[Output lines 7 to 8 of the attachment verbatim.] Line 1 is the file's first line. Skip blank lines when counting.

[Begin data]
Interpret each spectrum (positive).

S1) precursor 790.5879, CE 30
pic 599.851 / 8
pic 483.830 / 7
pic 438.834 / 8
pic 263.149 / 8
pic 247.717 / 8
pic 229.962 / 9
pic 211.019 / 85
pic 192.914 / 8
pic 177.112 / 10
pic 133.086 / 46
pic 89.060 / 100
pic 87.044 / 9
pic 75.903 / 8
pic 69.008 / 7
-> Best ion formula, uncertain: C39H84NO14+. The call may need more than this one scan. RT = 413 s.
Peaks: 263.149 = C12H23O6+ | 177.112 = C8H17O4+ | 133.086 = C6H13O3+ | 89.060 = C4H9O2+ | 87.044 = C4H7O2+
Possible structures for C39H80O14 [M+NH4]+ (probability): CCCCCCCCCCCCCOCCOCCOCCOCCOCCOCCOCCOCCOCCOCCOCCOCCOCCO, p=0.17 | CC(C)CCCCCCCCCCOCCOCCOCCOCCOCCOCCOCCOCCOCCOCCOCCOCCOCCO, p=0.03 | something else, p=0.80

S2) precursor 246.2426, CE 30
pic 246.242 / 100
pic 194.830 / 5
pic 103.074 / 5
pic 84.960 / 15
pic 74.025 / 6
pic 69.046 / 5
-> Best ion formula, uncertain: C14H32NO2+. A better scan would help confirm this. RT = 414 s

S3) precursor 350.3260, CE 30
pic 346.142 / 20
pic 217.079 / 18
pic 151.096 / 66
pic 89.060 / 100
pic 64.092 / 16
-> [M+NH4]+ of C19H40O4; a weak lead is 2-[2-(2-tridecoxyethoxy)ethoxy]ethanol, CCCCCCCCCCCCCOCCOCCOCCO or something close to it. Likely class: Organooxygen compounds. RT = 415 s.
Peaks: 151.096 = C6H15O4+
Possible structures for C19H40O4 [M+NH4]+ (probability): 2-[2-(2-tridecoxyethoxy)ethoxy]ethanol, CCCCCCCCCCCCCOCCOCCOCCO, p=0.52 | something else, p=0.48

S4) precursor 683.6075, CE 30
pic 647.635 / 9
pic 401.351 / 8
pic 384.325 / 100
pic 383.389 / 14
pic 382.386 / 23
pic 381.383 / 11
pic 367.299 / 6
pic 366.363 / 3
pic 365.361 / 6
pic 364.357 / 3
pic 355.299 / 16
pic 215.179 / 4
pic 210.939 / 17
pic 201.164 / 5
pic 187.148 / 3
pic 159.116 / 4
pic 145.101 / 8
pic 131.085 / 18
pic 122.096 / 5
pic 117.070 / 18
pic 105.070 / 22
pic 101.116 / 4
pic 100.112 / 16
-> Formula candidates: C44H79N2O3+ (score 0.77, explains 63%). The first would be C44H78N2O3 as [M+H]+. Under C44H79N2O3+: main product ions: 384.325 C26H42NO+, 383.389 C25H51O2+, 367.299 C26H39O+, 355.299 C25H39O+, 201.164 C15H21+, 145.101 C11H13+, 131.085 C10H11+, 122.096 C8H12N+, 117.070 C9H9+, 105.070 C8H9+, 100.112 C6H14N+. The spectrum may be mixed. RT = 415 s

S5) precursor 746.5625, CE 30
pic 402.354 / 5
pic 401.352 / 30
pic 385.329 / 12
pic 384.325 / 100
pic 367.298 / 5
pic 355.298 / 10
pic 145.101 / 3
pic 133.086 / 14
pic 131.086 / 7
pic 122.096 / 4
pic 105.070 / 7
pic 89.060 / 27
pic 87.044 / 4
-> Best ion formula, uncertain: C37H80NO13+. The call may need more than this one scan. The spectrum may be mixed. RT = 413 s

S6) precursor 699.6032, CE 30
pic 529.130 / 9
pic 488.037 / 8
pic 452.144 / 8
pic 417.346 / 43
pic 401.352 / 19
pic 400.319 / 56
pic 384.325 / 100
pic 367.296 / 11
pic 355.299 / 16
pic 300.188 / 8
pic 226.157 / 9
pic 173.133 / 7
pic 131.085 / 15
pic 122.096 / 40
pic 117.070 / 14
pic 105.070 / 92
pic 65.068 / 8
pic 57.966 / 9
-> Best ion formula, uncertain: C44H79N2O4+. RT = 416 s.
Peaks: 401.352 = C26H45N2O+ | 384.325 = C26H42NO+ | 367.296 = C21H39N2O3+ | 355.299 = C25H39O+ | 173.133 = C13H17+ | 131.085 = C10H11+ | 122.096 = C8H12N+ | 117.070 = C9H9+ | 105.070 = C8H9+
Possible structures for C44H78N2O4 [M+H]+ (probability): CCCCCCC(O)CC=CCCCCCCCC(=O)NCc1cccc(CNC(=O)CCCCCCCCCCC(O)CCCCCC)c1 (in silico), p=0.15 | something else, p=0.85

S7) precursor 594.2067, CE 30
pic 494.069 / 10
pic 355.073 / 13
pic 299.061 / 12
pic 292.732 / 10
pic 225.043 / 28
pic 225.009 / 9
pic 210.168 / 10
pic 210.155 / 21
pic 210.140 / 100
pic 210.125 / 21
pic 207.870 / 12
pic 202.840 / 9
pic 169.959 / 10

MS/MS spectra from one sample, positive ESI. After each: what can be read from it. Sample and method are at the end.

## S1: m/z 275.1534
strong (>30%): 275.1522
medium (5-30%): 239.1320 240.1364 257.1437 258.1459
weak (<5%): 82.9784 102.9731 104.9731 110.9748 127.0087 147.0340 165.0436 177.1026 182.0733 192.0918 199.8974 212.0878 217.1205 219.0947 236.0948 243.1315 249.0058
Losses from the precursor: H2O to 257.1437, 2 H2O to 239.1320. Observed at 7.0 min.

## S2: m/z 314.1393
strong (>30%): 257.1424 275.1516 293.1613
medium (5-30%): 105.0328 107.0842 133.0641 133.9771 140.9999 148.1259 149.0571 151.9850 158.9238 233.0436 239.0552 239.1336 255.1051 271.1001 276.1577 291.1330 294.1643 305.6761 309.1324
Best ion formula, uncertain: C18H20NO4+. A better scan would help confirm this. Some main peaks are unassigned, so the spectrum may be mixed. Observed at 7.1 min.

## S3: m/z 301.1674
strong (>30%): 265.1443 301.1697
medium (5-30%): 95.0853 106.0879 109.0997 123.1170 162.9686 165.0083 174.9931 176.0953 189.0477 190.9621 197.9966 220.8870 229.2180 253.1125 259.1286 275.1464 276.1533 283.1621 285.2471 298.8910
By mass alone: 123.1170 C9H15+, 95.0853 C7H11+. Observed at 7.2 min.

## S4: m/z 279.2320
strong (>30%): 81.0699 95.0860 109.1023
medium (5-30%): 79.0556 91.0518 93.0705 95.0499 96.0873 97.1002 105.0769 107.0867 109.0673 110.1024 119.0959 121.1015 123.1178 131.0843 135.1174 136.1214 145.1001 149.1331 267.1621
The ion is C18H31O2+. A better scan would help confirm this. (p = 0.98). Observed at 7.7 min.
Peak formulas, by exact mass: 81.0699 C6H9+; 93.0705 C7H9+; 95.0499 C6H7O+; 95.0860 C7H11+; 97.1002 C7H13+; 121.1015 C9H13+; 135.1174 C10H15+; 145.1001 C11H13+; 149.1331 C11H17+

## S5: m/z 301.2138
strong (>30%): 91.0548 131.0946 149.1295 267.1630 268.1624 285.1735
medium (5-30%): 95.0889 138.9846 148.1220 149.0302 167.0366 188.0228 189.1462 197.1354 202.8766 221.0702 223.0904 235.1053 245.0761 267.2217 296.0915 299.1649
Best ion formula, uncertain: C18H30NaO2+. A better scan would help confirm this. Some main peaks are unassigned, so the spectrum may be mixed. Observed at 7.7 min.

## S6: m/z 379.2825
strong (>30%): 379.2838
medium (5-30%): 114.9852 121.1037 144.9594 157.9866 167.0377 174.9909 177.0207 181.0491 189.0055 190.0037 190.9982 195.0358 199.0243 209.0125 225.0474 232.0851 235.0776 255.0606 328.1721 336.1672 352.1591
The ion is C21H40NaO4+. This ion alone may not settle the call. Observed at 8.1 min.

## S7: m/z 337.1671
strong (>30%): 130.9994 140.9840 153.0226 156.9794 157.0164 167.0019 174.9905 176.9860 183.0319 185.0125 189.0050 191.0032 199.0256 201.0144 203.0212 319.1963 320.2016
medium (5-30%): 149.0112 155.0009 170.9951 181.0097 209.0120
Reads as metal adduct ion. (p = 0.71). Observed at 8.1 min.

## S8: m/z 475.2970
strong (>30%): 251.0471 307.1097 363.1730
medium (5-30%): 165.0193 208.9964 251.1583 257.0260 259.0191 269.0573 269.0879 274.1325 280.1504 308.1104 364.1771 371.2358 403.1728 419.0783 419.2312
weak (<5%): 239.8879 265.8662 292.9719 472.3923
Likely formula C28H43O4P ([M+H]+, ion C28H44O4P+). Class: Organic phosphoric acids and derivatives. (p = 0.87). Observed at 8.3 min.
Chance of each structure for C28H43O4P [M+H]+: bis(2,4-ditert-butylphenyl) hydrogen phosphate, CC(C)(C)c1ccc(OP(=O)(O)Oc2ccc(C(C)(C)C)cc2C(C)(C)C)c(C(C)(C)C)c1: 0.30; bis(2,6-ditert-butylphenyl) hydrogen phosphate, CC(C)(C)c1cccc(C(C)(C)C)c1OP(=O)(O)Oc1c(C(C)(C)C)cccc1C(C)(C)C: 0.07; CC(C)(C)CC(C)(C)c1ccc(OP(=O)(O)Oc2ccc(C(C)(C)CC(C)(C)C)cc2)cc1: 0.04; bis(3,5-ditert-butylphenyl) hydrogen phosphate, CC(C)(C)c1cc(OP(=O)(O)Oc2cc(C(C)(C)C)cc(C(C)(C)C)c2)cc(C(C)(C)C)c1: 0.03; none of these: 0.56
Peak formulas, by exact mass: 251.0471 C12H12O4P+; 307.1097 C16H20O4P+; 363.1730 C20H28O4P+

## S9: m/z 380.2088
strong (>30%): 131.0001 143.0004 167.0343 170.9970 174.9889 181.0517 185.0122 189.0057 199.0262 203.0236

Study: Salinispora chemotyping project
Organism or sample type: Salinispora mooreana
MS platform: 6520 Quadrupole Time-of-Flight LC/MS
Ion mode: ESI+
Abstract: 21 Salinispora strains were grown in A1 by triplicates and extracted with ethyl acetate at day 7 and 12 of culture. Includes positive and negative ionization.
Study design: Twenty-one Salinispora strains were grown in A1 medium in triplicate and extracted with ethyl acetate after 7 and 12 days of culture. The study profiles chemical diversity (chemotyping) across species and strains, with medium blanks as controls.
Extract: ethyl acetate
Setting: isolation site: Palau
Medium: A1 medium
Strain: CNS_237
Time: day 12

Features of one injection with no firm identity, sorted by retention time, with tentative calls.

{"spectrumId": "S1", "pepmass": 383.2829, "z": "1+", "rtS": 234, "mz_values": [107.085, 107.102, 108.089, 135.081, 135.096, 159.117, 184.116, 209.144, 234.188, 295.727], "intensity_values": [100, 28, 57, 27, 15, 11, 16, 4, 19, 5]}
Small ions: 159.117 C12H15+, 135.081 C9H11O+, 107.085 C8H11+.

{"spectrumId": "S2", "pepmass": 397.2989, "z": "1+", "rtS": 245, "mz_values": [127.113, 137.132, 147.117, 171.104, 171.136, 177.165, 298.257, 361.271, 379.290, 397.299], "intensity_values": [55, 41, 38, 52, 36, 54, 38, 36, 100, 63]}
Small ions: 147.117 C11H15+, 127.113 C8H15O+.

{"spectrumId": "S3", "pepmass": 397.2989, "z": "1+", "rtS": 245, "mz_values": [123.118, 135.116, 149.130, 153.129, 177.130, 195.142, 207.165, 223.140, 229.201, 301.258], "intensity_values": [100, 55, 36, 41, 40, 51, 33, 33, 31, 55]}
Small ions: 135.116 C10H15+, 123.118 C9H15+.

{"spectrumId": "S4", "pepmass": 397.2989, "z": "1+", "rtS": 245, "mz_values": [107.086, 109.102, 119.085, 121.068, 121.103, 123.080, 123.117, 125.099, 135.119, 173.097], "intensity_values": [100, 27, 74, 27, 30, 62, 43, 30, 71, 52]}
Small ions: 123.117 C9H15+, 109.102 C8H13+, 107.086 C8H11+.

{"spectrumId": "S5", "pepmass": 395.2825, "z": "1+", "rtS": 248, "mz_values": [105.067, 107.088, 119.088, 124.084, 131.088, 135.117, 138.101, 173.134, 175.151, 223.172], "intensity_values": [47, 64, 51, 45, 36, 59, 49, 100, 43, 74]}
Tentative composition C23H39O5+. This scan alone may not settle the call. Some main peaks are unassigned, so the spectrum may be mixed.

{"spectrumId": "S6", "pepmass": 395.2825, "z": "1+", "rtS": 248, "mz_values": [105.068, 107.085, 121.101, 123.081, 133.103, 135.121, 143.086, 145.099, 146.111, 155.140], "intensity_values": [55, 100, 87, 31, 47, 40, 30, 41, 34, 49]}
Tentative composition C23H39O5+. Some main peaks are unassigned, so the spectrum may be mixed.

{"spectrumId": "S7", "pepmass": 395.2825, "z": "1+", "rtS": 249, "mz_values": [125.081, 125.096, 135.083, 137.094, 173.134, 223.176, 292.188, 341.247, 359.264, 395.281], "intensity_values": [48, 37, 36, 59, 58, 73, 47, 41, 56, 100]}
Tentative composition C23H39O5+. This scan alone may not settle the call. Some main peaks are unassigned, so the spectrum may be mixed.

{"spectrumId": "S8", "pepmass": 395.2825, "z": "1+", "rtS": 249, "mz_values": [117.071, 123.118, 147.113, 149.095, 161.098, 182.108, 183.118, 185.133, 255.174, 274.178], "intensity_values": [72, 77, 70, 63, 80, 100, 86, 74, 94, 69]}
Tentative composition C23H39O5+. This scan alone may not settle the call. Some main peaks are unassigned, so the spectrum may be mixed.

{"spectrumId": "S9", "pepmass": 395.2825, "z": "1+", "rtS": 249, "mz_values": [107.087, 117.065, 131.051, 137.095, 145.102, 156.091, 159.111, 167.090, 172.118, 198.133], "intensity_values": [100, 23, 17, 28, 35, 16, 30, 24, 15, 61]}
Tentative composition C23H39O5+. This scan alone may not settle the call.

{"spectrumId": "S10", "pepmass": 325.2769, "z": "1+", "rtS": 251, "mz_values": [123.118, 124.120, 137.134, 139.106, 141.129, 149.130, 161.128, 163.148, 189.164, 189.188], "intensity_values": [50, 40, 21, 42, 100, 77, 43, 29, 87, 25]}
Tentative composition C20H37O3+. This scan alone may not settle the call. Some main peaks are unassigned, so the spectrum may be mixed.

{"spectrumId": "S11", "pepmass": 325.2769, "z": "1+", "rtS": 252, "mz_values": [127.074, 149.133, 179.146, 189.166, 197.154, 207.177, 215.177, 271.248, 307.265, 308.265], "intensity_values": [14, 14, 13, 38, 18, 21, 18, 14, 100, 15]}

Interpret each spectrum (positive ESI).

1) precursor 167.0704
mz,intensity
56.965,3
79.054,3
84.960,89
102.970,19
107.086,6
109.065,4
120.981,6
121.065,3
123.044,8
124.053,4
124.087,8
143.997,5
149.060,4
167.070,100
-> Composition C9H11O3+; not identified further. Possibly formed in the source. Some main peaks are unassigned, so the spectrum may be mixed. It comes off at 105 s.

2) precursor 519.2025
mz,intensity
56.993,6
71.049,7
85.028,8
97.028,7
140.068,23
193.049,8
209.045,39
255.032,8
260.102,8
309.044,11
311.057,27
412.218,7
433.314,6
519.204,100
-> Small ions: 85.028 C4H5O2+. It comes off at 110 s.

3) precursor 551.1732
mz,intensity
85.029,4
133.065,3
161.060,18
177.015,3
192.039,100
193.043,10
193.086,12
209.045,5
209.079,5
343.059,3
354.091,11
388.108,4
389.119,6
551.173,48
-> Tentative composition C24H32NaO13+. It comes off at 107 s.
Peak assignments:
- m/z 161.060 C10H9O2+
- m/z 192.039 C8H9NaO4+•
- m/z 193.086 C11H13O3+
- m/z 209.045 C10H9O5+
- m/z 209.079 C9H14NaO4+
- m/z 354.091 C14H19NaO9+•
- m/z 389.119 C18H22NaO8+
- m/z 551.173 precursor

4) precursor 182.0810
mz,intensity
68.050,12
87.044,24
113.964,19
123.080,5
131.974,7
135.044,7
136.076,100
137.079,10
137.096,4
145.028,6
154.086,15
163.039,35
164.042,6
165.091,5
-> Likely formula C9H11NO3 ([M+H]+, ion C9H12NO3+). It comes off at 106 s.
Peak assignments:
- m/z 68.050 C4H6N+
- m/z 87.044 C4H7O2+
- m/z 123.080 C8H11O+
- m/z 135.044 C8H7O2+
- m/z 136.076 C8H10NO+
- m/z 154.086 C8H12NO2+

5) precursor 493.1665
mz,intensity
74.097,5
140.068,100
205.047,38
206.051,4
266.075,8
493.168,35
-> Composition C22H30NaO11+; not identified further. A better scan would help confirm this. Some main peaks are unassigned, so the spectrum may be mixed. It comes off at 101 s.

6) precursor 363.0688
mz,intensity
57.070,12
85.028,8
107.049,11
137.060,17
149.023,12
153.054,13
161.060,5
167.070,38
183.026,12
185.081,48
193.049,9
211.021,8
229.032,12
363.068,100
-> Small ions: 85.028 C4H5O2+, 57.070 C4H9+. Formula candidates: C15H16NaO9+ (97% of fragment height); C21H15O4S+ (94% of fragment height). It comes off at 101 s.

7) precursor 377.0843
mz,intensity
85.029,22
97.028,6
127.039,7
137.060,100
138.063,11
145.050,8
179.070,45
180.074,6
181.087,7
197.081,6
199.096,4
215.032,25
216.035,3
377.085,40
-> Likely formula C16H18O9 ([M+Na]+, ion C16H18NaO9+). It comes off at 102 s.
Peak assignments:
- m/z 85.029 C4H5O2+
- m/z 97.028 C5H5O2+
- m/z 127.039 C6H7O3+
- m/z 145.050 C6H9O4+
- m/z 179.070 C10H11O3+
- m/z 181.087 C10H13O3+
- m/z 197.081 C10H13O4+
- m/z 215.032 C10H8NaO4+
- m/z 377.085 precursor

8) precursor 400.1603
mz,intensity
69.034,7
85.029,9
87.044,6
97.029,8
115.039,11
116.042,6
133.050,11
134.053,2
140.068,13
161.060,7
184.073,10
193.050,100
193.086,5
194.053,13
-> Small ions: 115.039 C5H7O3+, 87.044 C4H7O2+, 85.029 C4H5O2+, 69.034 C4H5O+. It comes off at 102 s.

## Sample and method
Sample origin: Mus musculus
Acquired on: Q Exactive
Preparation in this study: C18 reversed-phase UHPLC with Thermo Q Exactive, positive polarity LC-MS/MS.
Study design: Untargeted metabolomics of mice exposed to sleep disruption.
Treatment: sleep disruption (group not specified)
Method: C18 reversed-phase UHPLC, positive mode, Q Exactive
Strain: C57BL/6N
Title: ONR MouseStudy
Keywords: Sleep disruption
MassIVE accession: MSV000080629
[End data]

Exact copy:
pic 247.717 / 8
pic 229.962 / 9